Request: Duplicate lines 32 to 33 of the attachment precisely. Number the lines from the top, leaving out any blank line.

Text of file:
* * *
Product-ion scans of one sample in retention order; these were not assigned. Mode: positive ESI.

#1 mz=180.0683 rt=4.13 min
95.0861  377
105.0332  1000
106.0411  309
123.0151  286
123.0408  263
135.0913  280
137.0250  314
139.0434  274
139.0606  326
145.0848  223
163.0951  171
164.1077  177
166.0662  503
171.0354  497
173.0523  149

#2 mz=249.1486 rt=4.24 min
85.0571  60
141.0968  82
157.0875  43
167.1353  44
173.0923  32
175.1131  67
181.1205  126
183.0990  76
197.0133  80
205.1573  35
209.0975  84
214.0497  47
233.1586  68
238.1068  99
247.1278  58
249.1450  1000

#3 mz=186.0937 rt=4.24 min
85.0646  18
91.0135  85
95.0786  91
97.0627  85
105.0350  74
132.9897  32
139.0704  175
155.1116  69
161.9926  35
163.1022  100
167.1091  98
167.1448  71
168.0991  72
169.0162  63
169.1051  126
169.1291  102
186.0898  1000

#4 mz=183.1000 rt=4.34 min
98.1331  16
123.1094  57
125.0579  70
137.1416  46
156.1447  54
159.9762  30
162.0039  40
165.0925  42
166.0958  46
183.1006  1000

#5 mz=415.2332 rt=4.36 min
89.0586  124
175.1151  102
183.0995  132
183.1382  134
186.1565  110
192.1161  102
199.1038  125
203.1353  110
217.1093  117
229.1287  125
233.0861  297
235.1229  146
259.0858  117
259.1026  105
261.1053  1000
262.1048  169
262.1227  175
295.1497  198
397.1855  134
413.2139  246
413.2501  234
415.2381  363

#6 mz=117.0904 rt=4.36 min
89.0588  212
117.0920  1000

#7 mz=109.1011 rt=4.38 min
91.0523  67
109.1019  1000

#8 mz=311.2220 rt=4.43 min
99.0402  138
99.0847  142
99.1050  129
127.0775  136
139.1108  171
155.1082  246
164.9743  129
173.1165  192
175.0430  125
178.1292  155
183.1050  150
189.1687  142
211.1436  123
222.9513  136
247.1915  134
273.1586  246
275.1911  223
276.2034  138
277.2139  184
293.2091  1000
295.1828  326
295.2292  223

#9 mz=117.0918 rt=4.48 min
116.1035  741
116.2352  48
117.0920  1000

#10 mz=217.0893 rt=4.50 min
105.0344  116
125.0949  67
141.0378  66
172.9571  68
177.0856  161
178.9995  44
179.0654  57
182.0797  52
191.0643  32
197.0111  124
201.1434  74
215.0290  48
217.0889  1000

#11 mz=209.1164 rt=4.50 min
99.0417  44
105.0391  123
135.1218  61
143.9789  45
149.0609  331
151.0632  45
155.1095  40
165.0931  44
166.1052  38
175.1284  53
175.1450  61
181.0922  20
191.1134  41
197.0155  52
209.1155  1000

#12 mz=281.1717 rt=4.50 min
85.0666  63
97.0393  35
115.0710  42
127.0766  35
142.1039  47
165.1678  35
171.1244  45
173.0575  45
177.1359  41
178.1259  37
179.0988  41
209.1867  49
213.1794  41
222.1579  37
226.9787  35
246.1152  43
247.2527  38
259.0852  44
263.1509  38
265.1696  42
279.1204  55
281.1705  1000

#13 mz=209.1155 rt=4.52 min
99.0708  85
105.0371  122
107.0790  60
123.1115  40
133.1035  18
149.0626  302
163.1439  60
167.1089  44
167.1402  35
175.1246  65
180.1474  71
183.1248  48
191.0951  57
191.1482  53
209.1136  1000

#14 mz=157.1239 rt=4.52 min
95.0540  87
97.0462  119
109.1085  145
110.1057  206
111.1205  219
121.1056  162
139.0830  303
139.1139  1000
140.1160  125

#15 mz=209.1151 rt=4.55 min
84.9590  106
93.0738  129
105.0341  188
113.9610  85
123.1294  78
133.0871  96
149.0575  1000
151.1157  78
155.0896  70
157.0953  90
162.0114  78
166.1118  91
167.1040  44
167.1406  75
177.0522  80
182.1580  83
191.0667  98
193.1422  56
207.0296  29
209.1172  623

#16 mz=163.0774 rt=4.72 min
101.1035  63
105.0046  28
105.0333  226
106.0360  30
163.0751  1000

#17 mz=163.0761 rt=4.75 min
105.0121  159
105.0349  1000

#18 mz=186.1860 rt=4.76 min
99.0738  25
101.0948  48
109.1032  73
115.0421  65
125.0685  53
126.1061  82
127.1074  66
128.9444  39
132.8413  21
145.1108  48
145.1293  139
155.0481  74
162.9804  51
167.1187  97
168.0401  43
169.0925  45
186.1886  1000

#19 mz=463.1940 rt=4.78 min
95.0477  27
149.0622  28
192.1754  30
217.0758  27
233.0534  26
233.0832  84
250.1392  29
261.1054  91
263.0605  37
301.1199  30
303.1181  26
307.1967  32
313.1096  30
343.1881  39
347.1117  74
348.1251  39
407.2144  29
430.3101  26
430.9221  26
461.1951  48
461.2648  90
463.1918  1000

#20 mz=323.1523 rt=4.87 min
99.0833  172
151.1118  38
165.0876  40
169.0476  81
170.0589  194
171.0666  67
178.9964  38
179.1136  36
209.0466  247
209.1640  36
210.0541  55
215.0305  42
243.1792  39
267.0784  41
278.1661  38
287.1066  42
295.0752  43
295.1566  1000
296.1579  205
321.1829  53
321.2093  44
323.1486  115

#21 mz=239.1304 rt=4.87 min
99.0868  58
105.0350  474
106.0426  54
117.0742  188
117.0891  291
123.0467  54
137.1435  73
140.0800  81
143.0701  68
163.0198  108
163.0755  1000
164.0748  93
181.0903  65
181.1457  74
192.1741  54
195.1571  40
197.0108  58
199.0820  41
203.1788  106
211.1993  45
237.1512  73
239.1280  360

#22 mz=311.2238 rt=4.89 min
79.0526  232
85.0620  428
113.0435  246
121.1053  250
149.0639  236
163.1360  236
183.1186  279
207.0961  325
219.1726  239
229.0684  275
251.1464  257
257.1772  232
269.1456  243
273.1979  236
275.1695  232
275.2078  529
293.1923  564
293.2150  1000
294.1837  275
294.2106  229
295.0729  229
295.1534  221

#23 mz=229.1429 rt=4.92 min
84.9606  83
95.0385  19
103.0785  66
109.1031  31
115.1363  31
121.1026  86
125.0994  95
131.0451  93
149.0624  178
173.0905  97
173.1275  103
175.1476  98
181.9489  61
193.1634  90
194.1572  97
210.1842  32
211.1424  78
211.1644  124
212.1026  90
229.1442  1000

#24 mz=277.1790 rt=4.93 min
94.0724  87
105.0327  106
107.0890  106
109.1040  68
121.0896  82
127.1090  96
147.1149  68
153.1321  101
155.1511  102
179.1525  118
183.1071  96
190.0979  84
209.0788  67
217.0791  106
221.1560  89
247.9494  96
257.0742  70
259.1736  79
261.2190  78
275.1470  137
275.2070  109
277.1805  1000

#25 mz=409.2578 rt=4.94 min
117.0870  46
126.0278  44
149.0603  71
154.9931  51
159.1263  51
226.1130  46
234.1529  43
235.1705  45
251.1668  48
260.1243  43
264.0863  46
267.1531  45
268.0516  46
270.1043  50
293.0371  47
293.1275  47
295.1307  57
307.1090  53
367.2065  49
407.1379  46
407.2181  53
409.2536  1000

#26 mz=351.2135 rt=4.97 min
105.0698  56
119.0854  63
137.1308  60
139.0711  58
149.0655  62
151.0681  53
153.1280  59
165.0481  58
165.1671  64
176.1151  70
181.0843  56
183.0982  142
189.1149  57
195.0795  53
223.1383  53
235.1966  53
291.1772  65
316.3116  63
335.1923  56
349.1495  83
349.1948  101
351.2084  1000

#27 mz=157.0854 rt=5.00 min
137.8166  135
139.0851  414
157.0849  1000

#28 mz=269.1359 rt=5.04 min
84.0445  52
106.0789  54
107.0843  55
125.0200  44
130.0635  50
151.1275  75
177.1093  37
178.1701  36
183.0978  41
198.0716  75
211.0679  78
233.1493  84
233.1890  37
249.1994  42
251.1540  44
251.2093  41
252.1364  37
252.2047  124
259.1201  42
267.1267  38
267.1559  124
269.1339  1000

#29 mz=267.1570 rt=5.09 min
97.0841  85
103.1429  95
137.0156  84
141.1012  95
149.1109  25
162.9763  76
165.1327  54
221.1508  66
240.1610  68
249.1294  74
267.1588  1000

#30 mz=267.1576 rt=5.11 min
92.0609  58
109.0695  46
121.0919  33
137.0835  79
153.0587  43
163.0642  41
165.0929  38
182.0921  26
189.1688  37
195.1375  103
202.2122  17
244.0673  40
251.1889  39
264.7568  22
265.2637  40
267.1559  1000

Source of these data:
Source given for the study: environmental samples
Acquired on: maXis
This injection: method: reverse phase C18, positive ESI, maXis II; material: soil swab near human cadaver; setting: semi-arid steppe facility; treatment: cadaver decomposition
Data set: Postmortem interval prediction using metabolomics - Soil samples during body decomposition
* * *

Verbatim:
238.1068  99
247.1278  58